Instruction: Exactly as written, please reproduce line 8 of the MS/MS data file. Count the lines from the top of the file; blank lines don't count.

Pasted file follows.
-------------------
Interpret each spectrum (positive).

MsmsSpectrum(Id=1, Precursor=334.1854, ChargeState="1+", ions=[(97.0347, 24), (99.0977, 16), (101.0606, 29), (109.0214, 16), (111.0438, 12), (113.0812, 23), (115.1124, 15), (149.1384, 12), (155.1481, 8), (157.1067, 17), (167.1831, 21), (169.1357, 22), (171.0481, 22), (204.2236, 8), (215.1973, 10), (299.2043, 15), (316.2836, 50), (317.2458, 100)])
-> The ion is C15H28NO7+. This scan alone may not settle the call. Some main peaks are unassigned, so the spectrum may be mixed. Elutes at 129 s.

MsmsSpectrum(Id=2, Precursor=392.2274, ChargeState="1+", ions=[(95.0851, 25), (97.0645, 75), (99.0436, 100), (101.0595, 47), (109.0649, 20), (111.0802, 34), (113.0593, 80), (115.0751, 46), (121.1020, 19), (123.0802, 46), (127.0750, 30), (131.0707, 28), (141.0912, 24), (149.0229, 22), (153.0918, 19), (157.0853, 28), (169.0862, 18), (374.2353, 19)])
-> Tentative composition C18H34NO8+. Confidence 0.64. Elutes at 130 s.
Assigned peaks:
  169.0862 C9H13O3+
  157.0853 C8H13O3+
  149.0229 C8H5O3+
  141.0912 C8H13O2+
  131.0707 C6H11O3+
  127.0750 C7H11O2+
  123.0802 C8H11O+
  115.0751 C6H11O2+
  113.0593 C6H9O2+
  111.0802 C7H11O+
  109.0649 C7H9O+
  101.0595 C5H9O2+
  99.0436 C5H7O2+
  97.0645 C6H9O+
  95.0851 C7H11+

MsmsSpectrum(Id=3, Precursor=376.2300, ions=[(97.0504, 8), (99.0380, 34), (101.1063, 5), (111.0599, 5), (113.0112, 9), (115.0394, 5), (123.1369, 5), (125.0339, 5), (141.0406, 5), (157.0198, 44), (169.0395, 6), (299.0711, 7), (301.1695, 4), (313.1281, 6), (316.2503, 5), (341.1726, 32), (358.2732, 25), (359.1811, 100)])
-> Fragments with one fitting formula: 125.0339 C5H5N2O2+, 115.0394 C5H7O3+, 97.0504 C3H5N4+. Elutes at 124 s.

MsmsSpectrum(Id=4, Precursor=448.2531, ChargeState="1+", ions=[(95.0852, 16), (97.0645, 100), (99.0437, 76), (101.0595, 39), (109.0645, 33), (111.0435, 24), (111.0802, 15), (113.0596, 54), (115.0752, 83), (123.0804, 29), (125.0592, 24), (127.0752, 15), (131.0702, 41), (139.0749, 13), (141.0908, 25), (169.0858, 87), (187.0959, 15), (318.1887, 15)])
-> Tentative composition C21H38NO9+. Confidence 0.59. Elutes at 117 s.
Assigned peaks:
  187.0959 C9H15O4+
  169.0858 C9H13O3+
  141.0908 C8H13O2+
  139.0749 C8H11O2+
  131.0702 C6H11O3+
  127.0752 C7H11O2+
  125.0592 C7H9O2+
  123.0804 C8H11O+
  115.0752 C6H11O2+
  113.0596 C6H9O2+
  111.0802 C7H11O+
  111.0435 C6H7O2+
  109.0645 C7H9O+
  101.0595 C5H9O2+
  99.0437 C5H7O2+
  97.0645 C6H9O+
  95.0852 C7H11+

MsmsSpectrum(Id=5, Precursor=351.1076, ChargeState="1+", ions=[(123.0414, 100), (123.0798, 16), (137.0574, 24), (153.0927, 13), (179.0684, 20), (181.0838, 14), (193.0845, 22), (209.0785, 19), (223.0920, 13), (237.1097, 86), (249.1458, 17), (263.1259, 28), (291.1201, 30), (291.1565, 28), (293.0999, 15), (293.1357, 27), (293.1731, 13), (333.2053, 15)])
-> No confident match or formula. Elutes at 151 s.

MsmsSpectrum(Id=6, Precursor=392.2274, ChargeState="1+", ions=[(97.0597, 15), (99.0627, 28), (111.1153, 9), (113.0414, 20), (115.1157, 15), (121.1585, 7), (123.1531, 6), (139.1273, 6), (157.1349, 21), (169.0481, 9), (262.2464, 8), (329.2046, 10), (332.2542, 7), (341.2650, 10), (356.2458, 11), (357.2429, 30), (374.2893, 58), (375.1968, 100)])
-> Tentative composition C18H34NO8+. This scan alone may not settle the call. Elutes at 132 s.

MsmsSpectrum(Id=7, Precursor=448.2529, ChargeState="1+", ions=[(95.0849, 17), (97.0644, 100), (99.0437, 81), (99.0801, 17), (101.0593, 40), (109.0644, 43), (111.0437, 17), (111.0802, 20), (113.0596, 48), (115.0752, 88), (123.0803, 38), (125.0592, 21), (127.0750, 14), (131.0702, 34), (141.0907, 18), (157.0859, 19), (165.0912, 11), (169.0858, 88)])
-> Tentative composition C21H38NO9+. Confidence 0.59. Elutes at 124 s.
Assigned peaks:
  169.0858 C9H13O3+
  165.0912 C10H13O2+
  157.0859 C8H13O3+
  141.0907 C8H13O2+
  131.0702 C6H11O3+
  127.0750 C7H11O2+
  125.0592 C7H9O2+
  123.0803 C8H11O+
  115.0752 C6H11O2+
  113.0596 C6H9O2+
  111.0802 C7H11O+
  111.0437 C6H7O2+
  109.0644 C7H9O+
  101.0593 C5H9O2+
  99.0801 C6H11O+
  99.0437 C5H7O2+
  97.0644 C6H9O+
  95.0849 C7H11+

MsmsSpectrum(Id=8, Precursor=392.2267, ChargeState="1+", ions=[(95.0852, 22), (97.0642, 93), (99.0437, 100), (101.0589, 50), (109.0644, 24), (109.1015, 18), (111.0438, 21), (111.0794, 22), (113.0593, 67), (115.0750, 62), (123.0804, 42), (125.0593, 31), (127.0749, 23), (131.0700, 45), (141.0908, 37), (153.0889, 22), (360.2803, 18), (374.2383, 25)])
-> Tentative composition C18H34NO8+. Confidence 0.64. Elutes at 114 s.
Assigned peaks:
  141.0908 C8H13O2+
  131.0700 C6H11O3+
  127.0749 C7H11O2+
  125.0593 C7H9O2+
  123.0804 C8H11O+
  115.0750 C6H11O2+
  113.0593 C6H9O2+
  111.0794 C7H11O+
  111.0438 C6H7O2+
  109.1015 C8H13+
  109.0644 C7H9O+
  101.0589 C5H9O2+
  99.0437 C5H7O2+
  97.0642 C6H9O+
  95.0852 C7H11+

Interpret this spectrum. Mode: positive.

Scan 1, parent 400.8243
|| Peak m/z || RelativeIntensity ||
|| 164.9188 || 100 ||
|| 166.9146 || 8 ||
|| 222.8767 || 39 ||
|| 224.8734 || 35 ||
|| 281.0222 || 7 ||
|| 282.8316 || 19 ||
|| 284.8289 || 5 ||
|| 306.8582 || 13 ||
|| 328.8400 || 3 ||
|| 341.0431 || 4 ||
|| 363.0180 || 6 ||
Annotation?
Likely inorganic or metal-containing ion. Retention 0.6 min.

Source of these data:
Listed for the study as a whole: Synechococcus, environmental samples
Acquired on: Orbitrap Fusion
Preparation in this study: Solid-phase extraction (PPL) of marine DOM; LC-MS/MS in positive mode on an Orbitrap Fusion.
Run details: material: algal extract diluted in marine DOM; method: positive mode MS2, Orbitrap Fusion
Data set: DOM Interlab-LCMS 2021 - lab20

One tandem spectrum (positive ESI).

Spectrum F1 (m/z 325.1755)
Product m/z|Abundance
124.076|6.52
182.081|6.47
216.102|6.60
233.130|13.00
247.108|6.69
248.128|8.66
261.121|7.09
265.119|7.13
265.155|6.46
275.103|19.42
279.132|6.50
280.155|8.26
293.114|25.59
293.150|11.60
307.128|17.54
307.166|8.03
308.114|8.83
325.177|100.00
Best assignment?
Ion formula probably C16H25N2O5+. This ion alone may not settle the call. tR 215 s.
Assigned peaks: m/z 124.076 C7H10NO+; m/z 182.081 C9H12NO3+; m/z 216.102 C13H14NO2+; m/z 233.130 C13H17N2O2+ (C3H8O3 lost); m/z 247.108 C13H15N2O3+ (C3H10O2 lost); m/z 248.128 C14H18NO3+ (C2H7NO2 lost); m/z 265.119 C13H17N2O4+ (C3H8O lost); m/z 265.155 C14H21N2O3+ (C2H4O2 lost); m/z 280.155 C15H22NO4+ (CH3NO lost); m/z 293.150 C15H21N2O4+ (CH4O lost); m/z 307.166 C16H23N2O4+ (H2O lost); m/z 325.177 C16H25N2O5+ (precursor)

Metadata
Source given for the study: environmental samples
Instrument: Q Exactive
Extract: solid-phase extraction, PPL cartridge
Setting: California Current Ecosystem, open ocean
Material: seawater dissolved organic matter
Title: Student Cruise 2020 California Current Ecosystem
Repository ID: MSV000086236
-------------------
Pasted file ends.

  157.0853 C8H13O3+